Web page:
Sharada, Śāradā, Śārada, Śaradā, Sāradā, Sārada, Sarada, Sara-da: 18 definitions


Sharada means something in Buddhism, Pali, Hinduism, Sanskrit, the history of ancient India, Marathi. If you want to know the exact meaning, history, etymology or English translation of this term then check out the descriptions on this page. Add your comment or reference to a book if you want to contribute to this summary article.

The Sanskrit terms Śāradā and Śārada and Śaradā can be transliterated into English as Sarada or Sharada, using the IAST transliteration scheme (?).

In Hinduism

Ayurveda (science of life)

Source: Wisdom Library: Āyurveda and botany

Śārada (शारद) is a Sanskrit word for a variety of rice (ṣaṣṭika) which is said to have a superior quality, according to Caraka in his Carakasaṃhitā sūtrasthāna (chapter 27), a classical Ayurvedic work. The literal translation of the word is “produced/growing in autumn”. The plant Śārada is part of the Śūkadhānyavarga group of medicinal plants, referring to the “group of awned grains”. Caraka defined such groups (vargas) based on the dietic value of the plant. Śārada is said to be cold, unctuous, non-heavy, promoting the stability of and alleviates the three doṣas.

Source: Wisdom Library: Raj Nighantu

Śarada (शरद) refers to the “autumn season” in the traditional Indian calendar, and consists of the months Aśvin and Kārtika, according to the second chapter (dharaṇyādi-varga) of the 13th-century Raj Nighantu or Rājanighaṇṭu (an Ayurvedic encyclopedia). The physician (bhiṣaj) should pay attention to the seasonal (ṛtu) factor in the use of medicinal drugs. Accordingly, “the bulbous roots in winter season, other roots in cold season and flowers during spring season are supposed to contain better properties. The new leaves or shoots in summer and the drugs, which grow in mud, like Lotus etc., should be used in autumn season (śarada)”.

Ayurveda book cover
context information

Āyurveda (आयुर्वेद, ayurveda) is a branch of Indian science dealing with medicine, herbalism, taxology, anatomy, surgery, alchemy and related topics. Traditional practice of Āyurveda in ancient India dates back to at least the first millenium BC. Literature is commonly written in Sanskrit using various poetic metres.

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Purana and Itihasa (epic history)

Source: Cologne Digital Sanskrit Dictionaries: The Purana Index

Śāradā (शारदा).—A name of Yogamāyā.*

  • * Bhāgavata-purāṇa X. 2. 12.
Purana book cover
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The Purana (पुराण, purāṇas) refers to Sanskrit literature preserving ancient India’s vast cultural history, including historical legends, religious ceremonies, various arts and sciences. The eighteen mahapuranas total over 400,000 shlokas (metrical couplets) and date to at least several centuries BCE.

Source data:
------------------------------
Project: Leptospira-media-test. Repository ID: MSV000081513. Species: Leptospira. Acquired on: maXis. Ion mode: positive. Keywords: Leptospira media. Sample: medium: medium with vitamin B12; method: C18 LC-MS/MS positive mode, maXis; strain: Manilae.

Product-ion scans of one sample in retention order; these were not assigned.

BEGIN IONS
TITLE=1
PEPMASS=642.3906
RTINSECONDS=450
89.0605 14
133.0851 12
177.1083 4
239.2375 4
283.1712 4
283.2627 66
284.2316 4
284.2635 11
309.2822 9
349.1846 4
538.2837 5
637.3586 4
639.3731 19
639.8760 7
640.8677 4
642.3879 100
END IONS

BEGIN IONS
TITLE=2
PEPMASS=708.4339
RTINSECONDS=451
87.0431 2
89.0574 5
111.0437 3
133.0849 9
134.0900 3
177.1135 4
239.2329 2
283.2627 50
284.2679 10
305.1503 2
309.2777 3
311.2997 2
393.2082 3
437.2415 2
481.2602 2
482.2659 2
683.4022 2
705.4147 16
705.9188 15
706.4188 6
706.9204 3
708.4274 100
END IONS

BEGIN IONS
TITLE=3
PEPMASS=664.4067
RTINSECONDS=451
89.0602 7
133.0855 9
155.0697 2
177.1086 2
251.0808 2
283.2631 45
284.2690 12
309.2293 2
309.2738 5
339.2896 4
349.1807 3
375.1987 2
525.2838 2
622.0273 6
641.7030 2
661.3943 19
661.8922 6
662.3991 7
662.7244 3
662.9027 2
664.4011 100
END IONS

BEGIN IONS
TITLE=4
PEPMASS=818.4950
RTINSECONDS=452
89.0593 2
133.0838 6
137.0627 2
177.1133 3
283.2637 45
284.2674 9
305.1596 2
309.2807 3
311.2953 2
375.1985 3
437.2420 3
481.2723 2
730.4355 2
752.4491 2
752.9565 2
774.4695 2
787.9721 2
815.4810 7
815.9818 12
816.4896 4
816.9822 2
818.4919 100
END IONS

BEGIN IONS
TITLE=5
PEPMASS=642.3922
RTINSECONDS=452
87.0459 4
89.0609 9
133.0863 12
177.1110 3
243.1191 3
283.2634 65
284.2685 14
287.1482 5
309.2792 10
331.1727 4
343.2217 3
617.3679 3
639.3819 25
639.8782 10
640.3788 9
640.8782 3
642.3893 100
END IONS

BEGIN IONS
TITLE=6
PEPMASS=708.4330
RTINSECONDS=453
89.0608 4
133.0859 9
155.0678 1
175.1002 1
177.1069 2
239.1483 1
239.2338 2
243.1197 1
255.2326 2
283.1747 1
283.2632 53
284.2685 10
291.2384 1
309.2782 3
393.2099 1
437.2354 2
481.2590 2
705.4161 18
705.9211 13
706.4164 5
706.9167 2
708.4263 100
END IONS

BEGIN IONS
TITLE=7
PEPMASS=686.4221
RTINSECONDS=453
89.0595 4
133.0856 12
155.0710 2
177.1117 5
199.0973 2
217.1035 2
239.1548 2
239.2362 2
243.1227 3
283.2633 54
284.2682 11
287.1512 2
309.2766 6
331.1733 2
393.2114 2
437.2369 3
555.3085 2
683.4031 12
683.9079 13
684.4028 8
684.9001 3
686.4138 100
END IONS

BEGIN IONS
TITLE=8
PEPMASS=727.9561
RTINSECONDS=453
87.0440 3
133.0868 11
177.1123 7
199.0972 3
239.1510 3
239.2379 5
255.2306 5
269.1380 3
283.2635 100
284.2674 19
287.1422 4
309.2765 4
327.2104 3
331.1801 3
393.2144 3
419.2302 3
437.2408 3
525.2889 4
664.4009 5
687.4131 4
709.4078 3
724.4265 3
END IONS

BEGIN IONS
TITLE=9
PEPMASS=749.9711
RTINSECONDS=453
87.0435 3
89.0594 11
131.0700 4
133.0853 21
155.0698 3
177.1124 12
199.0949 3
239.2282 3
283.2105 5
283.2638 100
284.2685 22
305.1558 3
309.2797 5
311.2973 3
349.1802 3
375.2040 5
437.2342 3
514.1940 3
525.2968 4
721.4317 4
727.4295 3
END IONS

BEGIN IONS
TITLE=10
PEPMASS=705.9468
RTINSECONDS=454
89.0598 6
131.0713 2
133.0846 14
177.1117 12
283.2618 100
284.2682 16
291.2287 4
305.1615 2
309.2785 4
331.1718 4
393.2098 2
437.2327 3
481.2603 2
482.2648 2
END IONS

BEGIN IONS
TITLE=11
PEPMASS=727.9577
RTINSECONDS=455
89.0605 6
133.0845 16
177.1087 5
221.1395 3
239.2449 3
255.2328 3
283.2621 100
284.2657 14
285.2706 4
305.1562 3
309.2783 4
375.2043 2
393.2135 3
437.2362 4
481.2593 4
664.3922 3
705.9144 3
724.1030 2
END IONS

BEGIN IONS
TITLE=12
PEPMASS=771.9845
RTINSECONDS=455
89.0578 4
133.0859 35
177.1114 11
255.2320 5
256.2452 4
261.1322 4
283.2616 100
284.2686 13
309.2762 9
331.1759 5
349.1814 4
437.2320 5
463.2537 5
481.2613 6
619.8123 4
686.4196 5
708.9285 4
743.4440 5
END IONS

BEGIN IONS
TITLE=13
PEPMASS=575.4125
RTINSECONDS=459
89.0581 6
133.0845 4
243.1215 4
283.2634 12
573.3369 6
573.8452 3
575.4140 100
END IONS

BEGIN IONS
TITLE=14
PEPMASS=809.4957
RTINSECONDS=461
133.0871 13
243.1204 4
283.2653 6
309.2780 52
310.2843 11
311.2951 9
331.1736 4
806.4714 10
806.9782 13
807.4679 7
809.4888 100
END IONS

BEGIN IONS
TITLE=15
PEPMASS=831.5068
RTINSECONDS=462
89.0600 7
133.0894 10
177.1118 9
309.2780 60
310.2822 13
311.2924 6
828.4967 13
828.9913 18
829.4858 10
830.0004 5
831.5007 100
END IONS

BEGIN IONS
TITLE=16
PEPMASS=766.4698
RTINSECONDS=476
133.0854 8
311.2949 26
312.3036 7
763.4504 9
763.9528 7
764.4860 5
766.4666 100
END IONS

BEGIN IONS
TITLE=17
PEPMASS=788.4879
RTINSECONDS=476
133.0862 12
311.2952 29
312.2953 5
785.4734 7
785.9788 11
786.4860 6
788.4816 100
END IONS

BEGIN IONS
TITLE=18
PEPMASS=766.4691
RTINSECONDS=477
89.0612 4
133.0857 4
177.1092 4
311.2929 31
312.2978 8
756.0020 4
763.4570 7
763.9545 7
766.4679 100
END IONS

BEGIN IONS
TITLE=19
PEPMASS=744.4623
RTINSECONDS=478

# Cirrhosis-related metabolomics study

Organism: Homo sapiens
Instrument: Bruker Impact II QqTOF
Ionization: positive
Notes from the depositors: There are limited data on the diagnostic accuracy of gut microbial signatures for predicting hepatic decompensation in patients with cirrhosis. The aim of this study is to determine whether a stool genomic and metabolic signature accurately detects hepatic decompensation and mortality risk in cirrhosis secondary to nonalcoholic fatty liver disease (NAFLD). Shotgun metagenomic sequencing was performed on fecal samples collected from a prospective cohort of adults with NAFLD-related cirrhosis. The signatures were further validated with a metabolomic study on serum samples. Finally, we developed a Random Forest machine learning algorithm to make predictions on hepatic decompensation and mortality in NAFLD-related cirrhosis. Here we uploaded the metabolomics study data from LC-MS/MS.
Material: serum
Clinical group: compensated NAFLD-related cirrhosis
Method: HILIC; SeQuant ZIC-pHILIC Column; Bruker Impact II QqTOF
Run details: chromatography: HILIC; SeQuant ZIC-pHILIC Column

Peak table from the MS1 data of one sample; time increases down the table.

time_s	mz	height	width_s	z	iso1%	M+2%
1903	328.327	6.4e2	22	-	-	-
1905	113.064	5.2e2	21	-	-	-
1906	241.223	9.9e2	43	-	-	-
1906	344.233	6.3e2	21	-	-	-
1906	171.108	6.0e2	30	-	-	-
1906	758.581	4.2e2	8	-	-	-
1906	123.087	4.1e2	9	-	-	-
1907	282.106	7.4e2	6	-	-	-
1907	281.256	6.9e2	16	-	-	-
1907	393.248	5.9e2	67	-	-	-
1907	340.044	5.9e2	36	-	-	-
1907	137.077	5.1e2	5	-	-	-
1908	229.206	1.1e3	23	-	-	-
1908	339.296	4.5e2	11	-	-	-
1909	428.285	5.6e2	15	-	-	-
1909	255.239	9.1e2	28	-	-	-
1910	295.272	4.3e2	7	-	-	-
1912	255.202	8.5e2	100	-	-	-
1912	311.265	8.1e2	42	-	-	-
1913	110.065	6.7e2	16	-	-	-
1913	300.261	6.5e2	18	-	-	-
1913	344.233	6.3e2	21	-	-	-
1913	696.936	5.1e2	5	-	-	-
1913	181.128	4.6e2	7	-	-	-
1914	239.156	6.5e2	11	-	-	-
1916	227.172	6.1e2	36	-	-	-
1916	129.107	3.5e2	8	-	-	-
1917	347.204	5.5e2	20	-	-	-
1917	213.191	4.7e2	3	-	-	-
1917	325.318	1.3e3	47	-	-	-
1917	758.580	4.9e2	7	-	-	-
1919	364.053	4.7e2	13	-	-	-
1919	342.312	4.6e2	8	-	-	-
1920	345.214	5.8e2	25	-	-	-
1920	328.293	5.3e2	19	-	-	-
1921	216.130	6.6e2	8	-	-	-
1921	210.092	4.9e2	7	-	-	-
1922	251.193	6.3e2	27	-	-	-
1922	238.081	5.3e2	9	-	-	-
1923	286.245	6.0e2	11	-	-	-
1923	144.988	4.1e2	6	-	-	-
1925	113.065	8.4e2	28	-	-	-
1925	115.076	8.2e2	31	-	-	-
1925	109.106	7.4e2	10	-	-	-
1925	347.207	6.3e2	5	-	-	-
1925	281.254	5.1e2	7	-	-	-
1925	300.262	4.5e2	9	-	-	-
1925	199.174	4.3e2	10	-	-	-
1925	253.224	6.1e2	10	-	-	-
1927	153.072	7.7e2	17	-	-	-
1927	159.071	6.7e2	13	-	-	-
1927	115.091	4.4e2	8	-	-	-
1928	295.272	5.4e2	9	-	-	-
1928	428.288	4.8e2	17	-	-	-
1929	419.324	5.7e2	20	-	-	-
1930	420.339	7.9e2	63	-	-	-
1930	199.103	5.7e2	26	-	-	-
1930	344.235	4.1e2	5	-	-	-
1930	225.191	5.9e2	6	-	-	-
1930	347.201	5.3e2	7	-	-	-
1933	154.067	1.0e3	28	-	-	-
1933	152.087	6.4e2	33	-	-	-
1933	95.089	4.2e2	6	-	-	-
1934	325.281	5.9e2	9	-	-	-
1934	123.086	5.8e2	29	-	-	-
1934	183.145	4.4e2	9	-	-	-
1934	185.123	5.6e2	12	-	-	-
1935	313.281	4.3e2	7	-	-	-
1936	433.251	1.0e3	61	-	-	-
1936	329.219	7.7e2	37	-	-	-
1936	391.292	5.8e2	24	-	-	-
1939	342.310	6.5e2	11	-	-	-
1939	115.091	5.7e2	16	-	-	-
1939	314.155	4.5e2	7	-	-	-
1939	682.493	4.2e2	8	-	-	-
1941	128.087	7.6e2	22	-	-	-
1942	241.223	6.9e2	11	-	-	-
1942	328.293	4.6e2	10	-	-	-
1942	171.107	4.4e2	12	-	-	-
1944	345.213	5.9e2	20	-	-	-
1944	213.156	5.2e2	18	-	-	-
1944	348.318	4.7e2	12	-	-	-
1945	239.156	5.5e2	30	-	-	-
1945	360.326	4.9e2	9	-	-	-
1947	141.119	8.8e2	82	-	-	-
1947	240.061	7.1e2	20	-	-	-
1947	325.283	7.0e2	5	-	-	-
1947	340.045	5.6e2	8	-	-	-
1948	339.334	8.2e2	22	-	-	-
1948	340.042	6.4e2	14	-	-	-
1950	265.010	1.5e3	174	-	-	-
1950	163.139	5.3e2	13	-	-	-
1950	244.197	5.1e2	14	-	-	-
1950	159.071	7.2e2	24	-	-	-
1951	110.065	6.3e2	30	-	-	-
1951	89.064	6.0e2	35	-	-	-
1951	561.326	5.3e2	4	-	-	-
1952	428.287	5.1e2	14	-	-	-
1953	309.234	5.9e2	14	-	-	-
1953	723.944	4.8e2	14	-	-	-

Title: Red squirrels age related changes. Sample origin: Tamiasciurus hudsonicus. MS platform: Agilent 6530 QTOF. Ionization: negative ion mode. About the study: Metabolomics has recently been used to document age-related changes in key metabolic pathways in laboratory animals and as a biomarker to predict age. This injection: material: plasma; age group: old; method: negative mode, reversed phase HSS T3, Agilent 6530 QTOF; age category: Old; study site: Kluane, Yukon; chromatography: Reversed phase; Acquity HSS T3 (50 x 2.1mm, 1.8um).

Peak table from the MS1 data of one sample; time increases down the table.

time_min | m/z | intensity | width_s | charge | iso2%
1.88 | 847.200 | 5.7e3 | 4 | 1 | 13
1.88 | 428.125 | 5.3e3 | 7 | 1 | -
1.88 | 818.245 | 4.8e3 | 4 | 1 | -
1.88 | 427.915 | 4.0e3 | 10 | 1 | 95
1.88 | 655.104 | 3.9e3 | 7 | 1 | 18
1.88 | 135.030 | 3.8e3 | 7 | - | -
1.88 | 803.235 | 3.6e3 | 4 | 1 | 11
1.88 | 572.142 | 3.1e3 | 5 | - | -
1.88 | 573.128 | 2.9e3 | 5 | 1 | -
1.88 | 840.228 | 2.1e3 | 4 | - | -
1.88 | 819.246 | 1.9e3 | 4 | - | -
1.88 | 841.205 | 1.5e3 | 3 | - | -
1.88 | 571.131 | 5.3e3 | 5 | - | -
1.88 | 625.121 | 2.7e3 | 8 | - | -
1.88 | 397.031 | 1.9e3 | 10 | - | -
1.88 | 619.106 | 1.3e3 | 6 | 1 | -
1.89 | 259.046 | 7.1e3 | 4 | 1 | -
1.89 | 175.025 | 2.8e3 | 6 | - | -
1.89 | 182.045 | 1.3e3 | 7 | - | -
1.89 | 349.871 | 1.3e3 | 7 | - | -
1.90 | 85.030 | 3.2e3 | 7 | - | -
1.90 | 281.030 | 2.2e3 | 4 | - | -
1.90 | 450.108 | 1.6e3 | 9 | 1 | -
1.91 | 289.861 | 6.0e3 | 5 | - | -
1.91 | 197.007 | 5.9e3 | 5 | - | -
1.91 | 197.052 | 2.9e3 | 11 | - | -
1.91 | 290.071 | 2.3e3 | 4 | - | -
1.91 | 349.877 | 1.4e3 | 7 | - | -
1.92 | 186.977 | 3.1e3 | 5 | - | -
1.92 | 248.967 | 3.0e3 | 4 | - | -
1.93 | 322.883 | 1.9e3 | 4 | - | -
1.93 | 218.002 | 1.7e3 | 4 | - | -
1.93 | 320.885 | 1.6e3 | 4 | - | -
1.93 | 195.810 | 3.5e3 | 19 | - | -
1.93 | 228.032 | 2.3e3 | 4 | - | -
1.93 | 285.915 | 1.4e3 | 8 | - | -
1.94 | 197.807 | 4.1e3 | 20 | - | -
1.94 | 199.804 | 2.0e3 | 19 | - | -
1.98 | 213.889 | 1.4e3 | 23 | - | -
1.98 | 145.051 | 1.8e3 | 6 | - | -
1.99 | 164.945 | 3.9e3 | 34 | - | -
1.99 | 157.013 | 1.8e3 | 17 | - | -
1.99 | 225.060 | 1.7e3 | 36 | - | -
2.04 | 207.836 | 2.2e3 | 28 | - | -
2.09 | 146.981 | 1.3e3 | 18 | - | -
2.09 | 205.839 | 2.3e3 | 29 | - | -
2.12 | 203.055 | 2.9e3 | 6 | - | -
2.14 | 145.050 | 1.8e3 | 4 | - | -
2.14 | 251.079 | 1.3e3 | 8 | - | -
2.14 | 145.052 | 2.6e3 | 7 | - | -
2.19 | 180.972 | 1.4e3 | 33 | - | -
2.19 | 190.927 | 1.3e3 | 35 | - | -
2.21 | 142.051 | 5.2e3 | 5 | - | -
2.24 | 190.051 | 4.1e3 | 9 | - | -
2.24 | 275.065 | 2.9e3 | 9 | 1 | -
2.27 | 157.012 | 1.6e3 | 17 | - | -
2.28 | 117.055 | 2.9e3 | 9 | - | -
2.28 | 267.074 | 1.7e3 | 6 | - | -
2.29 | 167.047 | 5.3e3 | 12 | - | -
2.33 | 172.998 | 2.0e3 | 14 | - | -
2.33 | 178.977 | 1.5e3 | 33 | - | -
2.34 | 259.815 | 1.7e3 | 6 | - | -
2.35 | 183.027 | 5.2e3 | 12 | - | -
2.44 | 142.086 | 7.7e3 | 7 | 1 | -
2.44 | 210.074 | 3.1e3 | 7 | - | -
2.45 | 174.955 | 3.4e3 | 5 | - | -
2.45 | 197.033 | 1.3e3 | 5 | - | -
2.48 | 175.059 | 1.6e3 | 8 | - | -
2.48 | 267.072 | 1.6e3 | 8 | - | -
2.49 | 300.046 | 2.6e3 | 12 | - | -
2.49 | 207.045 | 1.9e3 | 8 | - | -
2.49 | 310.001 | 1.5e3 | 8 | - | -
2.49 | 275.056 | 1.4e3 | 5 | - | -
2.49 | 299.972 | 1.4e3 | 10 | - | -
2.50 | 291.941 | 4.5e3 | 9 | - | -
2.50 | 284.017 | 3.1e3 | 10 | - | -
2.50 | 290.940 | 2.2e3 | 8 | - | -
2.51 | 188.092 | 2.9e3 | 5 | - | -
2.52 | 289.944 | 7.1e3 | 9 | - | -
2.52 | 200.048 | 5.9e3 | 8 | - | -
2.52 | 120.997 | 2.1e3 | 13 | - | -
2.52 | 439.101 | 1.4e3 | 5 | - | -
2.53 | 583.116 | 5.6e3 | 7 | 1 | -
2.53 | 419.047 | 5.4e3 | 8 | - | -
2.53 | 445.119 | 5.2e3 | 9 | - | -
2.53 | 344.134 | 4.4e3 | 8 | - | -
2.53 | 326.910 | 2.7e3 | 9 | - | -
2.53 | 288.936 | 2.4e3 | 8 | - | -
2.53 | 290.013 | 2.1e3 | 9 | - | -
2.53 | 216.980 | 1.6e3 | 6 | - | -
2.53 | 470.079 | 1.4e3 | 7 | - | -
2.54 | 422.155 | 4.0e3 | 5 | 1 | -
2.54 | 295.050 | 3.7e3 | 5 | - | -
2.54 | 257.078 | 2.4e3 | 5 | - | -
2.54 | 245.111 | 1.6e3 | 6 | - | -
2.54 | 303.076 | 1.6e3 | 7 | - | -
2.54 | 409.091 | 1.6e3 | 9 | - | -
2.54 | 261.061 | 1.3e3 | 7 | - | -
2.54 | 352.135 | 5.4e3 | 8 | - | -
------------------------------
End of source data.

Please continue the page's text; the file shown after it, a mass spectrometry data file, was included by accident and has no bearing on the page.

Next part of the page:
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Kavya (poetry)

[«previous (S) next»] — Sharada in Kavya glossary
Source: Naisadhacarita of Sriharsa

1) Śārada (शारद) in Sanskrit refers to 1) “autumnal”, or 2) “able”, “clever”, and is mentioned in the Naiṣadha-carita 9.14.—Narahari and Nārāyaṇa explain the word as nipuṇa. The latter explains it also as śāra + da = hiṃsāprada (“malevolent”). The word means also “diffident” or “shy”, and this meaning is implied in Naiṣadhacarita verse 1.20 (see notes).

2) Saraḍa (सरड) is Prakrit for Saraṭa, which refers to a “lizard”, and is mentioned in the Naiṣadha-carita 18.148; 16.52.

context information

Kavya (काव्य, kavya) refers to Sanskrit poetry, a popular ancient Indian tradition of literature. There have been many Sanskrit poets over the ages, hailing from ancient India and beyond. This topic includes mahakavya, or ‘epic poetry’ and natya, or ‘dramatic poetry’.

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Vaishnavism (Vaishava dharma)

Source: Pure Bhakti: Arcana-dipika - 3rd Edition

Śarada (शरद) refers to the “autumn” season and represents the months Bhādrapadā to Kārtika (mid September to mid November) and is one of the six “seasons” (ṛtu).—According to the Vedic calendar, there are six different seasons, which correspond to the twelve months of the year.

Vaishnavism book cover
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Vaishnava (वैष्णव, vaiṣṇava) or vaishnavism (vaiṣṇavism) represents a tradition of Hinduism worshipping Vishnu as the supreme Lord. Similar to the Shaktism and Shaivism traditions, Vaishnavism also developed as an individual movement, famous for its exposition of the dashavatara (‘ten avatars of Vishnu’).